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The Secret Origin

Survey of Other Games

Somehow, in the whole time I was writing my game, it never occurred to me to check whether any four-dimensional maze games already existed. It turns out there are several. Fortunately, none of them has quite the same combination of ideas as mine, so my effort wasn't wasted; in fact I am still very pleased with both the concept and the execution.

One of the big ideas that went into my game was that a four-dimensional person would have a three-dimensional retina. I thought that idea was unique to me, so I was surprised and pleased to discover the following game.

4D Maze

The retina is supposed to be made up of solid blocks of color. When I first had the idea about the retina, I wanted to display it by making the blocks translucent, but I couldn't figure out how to do it, and so was forced to invent other methods. Well, guess what? The author of the above game did figure out how to do it.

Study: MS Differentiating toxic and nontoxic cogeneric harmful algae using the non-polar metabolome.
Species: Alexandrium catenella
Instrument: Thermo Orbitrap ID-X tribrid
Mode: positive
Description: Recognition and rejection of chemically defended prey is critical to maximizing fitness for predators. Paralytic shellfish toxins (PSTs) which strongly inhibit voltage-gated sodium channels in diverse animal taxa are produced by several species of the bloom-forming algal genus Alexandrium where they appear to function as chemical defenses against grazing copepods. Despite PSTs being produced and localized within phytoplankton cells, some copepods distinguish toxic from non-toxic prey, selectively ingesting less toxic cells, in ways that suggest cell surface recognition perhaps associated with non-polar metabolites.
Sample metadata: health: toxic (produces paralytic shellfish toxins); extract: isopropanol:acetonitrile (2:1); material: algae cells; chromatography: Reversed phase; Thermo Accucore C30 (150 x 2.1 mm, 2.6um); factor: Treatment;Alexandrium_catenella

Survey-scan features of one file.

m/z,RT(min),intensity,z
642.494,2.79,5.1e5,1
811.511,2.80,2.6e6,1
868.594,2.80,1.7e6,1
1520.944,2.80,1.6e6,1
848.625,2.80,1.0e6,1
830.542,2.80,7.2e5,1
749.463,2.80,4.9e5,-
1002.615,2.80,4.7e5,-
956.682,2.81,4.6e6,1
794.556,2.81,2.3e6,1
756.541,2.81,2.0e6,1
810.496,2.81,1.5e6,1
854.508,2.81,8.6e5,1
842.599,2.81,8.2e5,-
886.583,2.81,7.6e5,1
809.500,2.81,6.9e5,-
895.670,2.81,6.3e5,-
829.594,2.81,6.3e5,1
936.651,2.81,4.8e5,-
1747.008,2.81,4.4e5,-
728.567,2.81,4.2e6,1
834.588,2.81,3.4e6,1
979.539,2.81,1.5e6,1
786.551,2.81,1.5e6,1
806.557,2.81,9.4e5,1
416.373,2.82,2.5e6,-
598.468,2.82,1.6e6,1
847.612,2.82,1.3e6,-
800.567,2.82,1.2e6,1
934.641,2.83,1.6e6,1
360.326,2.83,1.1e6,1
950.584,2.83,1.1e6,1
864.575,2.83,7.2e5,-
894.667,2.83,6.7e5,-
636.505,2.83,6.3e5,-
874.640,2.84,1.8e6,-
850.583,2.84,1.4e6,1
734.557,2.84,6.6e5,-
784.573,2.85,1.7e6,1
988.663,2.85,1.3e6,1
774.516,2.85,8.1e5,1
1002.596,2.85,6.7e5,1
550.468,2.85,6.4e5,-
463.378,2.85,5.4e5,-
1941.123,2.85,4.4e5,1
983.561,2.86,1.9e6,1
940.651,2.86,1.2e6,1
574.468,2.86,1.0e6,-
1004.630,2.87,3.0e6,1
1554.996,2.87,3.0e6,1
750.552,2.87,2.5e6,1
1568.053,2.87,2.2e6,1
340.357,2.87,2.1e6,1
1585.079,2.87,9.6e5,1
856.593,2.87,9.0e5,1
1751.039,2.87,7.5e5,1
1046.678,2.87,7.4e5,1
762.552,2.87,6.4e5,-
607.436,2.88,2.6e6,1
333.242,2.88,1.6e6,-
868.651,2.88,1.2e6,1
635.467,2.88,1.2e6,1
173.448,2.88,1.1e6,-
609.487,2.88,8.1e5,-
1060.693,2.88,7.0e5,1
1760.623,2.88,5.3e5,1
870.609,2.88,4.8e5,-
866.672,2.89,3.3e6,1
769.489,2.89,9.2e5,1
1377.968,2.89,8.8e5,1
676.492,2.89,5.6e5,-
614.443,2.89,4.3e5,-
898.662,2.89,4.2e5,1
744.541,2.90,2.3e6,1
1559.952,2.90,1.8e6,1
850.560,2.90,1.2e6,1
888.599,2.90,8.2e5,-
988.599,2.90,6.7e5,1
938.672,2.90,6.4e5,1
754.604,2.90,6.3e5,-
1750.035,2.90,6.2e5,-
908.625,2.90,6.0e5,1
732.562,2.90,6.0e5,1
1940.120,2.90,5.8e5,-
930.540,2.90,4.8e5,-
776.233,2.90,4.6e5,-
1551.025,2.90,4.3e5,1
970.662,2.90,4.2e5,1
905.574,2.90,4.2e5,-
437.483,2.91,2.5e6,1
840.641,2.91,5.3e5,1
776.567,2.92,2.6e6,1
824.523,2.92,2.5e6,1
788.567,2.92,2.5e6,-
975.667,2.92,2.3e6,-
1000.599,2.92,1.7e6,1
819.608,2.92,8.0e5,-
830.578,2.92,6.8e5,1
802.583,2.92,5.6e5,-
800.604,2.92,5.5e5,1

The other games take different approaches. In the next, the maze is presented as a two-dimensional array of two-dimensional mazes, and the whole maze is visible at once, as in a traditional paper maze.

A Four Dimensional Maze

Normally, when I want to draw a map of a maze, that's the representation I use, but sometimes I like to draw a sequence of three-dimensional mazes, like so.

The next game returns to a first-person view … but for a three-dimensional person. At any instant, the view consists of a three-dimensional cross-section of the maze. The three-dimensional person can move normally within the cross-section, and can also cause the cross-section to rotate. In addition, the person can send out “sonar pulses” in the perpendicular directions as a quick way of checking whether there are any passages.

illiMaze4D

The game itself seems to be for some kind of proprietary VR system, but the documentation has some nice pictures.

The last two games entirely avoid the problem of representation. The first is a text adventure with eight movement commands; the second, equivalently, displays one room at a time, with eight doors representing the eight movement directions.